Was I expecting something else from this book? Yes, the title told me something completely different as what lies inside, and even then it disappointed me entirely. What it turned out to be a book about fallen heroes rapidly becomes a book with no clear theme at all. The authors explain, that it is the job of the DM to “lure” the characters to make “the wrong decisions”. They say that, once the players take the bad road, they will inevitably fall to the dark powers, and eventually new Darklords will arise. I think this kind of DM-ing could easily turn into, The DM-against-the-players kind of game, which I find it to be completely wrong. As I read the book I wondered many times, what were the authors trying to achieve with the book? Clearly they had an idea about what they wanted to do, but they got confused in the process trying to insert too many ideas over a theme (Anti-heroes) that doesn’t need much explanation. The result is a bad and close to useless sourcebook.
The first chapter presents new prestige classes, a lot of them, but none of them of great use. Some serious questions arise when you go through this section. For instance, why the Nightmare court does not affect the Dreamcaster prestige class? Why use curses as a weapon (!)? Why do we get a Solitary Outcast prestige class for PCs, when all players go around adventuring in groups? Why add a Darklord avatar (Night Lord) prestige class? Many of the prestige classes presented here are only applicable to NPCs. But I wonder, why should an NPC have a prestige class, when I as a DM, can do just about anything with my campaign world? I have complete control over my NPCs and they can be just about everything I want them to be. Why should I restrict himself to a Prestige class for NPCs?
Chapter One also includes new feats. I am not a big fan of feats, but this time there are two that caught my attention. The Tarokka natural feat, which lets you, read Tarokka for free. As if the Vistani didn't have their hands full with problems, they now have to compete with some Vistani wannabes that read and own a deck of Tarokka cards. Not to mention the nightmare it can for the DM, having charcters that will use this ability everytime they feel like it.
The other one is called Tantric Ability, which states that you can have, err…. sex with someone and make him/her suggestible to your will for a certain period of time. Essentially making him/her your sexual slave. Who needs this feat for a game??
The second chapter refers to new secret societies or Patrons for would-be bad guys. We get five groups; most are mediocre, but suitable to introduce the new character classes to your game. Carnival is back, but is presented in such a poor way, that the information is next to nothing. They managed to squeeze the 2nd Ed 64-pages book into three pages. It’s a shame, that one of the best accessories for Ravenloft 2nd Ed has been completely destroyed for 3rd Ed. The other groups are okay and a few do not add anything new to the game. Especially, The Order of the Ebon Gargoyle, whose concept and purpose are completely out of place for any campaign.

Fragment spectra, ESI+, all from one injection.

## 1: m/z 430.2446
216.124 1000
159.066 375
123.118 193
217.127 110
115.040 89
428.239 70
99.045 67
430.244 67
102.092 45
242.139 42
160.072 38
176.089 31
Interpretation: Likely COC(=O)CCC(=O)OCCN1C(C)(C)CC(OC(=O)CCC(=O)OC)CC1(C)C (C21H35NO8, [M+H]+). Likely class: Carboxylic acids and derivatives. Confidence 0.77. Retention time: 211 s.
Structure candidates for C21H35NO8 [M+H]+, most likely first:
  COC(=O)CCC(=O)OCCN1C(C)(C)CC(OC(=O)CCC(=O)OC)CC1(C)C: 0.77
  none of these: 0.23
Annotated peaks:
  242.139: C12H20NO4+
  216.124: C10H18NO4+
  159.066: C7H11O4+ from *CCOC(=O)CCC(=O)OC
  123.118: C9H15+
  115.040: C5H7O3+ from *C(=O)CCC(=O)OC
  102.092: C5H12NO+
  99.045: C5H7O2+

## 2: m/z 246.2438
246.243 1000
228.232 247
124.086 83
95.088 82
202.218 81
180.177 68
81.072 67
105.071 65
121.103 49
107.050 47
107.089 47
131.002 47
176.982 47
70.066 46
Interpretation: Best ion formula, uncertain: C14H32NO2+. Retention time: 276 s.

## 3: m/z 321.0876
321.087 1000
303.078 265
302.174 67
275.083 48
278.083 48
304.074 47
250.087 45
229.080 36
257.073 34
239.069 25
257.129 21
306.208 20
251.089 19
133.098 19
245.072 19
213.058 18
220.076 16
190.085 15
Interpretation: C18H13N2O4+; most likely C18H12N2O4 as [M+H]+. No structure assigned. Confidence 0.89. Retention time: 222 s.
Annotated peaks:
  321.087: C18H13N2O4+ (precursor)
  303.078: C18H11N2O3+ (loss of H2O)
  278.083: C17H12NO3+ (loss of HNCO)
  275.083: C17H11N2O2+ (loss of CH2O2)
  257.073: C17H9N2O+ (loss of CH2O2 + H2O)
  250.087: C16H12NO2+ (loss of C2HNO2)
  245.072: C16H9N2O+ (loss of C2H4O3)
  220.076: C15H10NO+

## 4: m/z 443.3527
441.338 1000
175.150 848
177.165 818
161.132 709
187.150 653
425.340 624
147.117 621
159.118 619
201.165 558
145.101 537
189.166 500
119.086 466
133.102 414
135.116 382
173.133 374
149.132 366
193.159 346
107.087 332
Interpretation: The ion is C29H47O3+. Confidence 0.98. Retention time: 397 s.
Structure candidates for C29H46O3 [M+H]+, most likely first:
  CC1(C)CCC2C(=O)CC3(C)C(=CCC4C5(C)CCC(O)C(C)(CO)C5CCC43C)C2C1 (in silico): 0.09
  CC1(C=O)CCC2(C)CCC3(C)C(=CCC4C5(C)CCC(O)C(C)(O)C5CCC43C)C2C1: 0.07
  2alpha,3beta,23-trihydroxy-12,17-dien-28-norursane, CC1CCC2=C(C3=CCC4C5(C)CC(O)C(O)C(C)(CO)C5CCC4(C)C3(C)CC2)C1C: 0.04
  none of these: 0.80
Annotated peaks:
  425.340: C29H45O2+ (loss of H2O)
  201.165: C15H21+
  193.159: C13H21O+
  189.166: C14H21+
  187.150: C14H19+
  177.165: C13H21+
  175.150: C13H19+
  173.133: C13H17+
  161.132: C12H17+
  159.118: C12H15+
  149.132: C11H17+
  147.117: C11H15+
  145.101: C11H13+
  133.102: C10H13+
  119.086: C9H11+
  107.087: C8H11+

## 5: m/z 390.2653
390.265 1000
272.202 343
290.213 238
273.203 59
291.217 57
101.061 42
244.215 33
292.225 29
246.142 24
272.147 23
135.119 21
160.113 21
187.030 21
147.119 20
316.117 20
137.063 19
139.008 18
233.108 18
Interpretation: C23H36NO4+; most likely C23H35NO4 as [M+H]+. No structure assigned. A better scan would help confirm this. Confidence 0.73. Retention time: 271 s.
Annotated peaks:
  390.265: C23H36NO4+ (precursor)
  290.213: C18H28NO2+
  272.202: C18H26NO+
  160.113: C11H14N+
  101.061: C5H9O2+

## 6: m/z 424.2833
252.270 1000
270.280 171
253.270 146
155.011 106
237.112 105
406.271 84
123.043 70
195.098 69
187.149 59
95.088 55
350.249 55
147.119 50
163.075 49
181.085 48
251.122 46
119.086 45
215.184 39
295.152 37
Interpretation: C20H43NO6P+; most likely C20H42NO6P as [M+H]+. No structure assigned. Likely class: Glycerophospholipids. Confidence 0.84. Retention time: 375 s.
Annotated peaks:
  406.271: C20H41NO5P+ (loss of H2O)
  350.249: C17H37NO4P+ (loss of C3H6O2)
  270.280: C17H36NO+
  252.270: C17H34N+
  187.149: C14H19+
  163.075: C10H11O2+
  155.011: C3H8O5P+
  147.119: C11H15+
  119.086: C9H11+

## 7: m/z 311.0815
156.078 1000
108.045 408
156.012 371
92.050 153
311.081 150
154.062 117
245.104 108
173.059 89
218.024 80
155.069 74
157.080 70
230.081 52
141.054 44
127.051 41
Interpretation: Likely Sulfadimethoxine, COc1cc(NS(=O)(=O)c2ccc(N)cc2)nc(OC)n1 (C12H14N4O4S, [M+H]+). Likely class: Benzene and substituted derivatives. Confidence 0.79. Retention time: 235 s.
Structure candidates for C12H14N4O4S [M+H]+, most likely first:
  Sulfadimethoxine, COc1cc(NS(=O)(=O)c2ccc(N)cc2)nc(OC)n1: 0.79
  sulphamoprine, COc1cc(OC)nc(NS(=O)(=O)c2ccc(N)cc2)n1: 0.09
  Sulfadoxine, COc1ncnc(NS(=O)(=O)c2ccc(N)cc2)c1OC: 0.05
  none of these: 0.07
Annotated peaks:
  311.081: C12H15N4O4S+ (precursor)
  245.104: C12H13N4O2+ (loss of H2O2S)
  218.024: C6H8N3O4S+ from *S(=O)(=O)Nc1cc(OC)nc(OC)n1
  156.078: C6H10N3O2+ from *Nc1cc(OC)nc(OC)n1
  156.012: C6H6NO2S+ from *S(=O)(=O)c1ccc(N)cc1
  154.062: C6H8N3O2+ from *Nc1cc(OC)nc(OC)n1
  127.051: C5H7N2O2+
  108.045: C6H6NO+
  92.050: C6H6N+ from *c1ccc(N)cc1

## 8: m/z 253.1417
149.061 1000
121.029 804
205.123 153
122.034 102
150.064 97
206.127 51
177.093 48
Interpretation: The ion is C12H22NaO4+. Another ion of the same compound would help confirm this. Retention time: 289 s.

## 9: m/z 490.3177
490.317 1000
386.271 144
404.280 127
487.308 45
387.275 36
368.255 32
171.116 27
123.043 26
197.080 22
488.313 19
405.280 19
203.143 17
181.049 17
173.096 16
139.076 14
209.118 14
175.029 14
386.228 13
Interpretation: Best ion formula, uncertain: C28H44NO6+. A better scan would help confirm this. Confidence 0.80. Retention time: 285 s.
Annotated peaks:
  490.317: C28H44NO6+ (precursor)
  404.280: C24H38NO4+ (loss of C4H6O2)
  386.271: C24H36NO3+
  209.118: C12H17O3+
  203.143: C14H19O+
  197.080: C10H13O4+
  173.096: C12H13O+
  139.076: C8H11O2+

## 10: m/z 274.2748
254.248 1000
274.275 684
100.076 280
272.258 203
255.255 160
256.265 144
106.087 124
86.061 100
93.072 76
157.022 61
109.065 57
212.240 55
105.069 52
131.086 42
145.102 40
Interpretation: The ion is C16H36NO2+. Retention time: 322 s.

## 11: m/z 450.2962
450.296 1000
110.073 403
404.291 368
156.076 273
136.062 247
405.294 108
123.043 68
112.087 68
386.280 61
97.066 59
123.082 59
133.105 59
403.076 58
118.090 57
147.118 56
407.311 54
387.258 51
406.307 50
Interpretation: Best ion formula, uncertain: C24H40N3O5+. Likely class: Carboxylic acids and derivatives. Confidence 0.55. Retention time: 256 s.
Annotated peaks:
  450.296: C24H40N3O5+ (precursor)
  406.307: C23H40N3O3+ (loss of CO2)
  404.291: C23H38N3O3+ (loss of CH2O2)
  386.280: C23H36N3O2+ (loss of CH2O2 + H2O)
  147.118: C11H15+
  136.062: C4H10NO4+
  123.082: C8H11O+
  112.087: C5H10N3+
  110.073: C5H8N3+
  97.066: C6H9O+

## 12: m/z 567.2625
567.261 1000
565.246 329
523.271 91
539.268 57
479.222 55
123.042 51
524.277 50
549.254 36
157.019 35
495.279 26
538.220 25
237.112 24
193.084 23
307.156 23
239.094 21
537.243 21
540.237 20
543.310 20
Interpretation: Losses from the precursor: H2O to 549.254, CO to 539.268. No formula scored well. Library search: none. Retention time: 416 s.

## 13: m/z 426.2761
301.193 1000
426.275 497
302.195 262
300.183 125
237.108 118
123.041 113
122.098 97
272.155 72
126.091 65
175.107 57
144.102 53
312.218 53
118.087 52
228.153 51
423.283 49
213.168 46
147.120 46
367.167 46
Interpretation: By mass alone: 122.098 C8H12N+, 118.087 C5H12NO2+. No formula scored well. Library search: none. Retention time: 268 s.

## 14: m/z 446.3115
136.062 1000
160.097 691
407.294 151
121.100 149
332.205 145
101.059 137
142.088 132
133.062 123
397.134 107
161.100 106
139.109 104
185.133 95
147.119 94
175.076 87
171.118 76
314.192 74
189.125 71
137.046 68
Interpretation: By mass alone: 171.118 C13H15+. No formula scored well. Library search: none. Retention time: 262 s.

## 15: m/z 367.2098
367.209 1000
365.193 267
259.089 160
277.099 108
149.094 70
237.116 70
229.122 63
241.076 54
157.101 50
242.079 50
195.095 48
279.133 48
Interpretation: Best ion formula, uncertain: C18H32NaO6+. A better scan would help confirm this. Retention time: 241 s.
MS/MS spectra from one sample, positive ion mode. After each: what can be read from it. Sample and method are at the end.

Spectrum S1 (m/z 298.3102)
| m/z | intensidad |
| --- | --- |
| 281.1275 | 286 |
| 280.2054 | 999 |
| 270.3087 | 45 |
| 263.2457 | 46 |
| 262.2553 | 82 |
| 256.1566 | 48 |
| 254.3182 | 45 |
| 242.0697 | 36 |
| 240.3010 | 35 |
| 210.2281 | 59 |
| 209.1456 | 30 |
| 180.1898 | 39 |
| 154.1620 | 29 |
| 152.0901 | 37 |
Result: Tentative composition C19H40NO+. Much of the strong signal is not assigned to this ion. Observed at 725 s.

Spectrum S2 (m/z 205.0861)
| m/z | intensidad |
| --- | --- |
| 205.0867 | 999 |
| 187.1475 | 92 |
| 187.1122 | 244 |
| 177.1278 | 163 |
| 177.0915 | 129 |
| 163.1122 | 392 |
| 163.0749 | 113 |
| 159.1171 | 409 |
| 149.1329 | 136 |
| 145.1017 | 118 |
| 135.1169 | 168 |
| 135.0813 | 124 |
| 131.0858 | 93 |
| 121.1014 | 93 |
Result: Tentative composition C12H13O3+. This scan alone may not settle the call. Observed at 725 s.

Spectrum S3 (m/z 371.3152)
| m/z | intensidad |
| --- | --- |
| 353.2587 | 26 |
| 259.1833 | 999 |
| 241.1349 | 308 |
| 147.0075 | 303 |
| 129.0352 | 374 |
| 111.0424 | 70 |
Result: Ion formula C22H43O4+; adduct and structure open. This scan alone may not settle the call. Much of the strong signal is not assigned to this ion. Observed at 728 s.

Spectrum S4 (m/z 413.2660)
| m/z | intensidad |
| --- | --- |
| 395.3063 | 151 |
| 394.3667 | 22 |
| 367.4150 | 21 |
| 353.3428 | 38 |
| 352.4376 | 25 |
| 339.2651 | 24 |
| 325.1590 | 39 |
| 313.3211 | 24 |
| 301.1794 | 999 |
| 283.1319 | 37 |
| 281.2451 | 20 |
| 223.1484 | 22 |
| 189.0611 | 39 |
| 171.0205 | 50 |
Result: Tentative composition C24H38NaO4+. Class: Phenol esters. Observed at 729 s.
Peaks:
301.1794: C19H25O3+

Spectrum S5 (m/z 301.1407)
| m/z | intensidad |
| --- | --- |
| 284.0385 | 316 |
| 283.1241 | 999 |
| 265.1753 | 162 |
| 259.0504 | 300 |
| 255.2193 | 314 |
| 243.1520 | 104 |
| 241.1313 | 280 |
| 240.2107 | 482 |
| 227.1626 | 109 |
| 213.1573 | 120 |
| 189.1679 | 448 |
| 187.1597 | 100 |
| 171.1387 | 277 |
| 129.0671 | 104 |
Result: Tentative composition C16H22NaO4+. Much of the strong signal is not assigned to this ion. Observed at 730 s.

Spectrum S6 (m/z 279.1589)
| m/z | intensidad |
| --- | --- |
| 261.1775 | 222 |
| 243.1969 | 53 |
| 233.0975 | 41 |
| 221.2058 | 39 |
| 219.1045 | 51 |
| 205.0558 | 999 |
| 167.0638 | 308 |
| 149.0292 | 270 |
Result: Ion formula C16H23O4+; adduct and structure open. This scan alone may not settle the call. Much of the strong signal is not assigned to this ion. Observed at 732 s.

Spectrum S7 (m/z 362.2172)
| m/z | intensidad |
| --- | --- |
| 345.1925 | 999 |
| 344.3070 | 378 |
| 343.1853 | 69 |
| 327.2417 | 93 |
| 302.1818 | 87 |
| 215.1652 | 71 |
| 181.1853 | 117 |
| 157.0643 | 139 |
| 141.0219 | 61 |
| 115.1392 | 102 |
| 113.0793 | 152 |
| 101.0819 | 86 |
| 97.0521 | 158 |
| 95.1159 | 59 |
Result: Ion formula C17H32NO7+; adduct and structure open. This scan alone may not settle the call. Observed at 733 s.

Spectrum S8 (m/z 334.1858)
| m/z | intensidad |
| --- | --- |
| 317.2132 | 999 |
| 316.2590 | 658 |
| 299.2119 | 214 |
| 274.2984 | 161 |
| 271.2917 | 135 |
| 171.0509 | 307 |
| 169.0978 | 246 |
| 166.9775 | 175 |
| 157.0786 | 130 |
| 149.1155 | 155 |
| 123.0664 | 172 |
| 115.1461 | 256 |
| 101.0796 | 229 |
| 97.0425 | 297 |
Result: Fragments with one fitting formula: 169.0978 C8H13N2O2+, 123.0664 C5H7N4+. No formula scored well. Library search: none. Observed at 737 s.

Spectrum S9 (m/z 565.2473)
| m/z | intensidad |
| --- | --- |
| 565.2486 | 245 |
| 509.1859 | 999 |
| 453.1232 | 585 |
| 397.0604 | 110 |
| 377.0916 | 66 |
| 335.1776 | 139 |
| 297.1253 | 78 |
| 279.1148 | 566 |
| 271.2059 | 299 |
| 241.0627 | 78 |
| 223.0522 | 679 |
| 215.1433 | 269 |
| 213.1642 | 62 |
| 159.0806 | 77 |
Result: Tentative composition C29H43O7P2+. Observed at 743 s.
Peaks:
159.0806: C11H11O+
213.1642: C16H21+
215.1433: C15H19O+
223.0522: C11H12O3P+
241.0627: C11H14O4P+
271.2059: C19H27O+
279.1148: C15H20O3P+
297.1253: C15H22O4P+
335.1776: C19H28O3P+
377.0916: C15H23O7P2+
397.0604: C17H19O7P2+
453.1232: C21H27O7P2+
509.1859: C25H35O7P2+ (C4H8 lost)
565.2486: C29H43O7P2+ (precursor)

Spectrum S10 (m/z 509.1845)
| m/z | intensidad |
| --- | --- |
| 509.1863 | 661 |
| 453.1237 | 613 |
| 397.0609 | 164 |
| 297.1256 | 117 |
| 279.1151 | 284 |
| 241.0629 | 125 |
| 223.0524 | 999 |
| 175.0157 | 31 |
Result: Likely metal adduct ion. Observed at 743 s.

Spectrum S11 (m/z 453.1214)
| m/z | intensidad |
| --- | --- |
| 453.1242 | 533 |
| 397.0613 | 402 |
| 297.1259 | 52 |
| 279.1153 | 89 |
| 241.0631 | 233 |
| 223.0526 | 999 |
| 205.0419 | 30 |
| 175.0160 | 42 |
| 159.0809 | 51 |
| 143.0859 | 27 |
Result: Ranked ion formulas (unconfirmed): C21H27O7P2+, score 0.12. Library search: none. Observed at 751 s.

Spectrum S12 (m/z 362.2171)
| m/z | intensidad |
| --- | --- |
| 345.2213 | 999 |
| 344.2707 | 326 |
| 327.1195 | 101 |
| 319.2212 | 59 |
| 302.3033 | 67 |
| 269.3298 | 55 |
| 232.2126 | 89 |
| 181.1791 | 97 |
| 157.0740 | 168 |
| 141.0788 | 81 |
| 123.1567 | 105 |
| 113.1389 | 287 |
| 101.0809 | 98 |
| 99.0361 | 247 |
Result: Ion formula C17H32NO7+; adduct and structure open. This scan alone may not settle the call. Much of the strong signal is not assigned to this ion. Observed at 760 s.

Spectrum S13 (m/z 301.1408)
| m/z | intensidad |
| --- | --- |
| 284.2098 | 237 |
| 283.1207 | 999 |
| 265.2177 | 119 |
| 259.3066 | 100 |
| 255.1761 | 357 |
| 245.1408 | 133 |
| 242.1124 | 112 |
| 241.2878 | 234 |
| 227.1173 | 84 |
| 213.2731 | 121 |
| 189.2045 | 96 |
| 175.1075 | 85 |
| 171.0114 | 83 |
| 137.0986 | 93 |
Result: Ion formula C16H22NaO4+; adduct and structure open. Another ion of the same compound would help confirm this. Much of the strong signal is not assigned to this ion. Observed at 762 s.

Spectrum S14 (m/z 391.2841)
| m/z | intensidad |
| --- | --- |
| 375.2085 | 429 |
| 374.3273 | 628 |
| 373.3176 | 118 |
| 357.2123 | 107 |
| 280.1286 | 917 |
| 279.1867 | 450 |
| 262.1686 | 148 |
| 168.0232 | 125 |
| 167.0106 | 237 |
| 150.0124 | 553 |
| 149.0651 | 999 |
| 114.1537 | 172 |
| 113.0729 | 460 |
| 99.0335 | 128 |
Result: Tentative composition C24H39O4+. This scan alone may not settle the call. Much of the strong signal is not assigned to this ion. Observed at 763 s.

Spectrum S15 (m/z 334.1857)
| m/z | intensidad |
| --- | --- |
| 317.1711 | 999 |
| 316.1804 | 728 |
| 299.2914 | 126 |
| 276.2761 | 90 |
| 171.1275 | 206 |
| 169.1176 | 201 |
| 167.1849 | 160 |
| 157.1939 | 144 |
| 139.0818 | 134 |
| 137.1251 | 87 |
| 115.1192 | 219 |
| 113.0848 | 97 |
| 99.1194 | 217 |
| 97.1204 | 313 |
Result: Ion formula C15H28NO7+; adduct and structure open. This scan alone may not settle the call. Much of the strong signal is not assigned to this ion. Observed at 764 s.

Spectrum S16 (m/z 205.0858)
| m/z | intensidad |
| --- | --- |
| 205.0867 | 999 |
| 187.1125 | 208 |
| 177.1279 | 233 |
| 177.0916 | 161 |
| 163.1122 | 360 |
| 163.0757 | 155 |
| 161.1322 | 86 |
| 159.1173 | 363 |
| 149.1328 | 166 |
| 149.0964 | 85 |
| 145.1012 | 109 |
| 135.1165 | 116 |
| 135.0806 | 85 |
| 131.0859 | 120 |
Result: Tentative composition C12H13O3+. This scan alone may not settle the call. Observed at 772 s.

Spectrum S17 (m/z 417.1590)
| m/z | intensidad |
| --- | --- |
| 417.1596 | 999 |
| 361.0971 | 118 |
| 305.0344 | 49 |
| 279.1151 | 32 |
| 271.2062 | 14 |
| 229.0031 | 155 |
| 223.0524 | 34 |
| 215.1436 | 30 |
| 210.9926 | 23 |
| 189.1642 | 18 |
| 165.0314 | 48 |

The third chapter gives us a group of anti-heroes, which embody the character classes given in the first chapter. One good thing about this chapter is the inclusion of Jander Sunstar, the famous elven vampire. Other than that, it’s a collection of characters that you cannot relate to, some are silly like “Baron Morte (Baron Death??)”. Others are unoriginal, namely Estiban, the Gentleman Rogue, (whose name is so similar to the Gentleman Caller). Others are just plain bad, i.e. Sheriff von Zarovich.
The last chapter is the most ambiguous chapter of the whole book. You get some very loose adventure ideas, which most of the time have nothing to do with anti-heroes. The PCs then have to choose between what’s “right” and what’s “wrong”. A Campaign Idea, where you get tips for getting your PCs from first level to 20th level and beyond is included. This is a scenario very unlikely to happen and actually goes against the Cannon Ravenloft history. Is this useful stuff? Not at all, not for me. Wouldn’t it have been better to include one short adventure where all the material of CoD could be used? It strikes me as odd that the authors used more than 15 pages in adventure ideas instead of adding one complete adventure, which by the way would have made the book much more useful.
The layout and art of the book are good, nothing great and the common 3rd Ed quality. The art is not amazing but delivers. On the other hand the editing has some small faults; a constant feature in every single book of the line.
A book like Champions of Darkness, although it offers new character classes, NPCs and more, does not deliver anything in particular. It is not enough to create dozens of NPCs, prestige classes, and feats. The DMs and players should be able to relate to them entirely. We need background, we need stories, and we need the feeling of continuity in Ravenloft books. Once again, quantity does not equal quality. As for usefulness, I have heard many gamers saying that, ideas in this book are usable, if you do some modifications. Well, if you are going modify the material within, to make it useful, you might as well not use the book at all.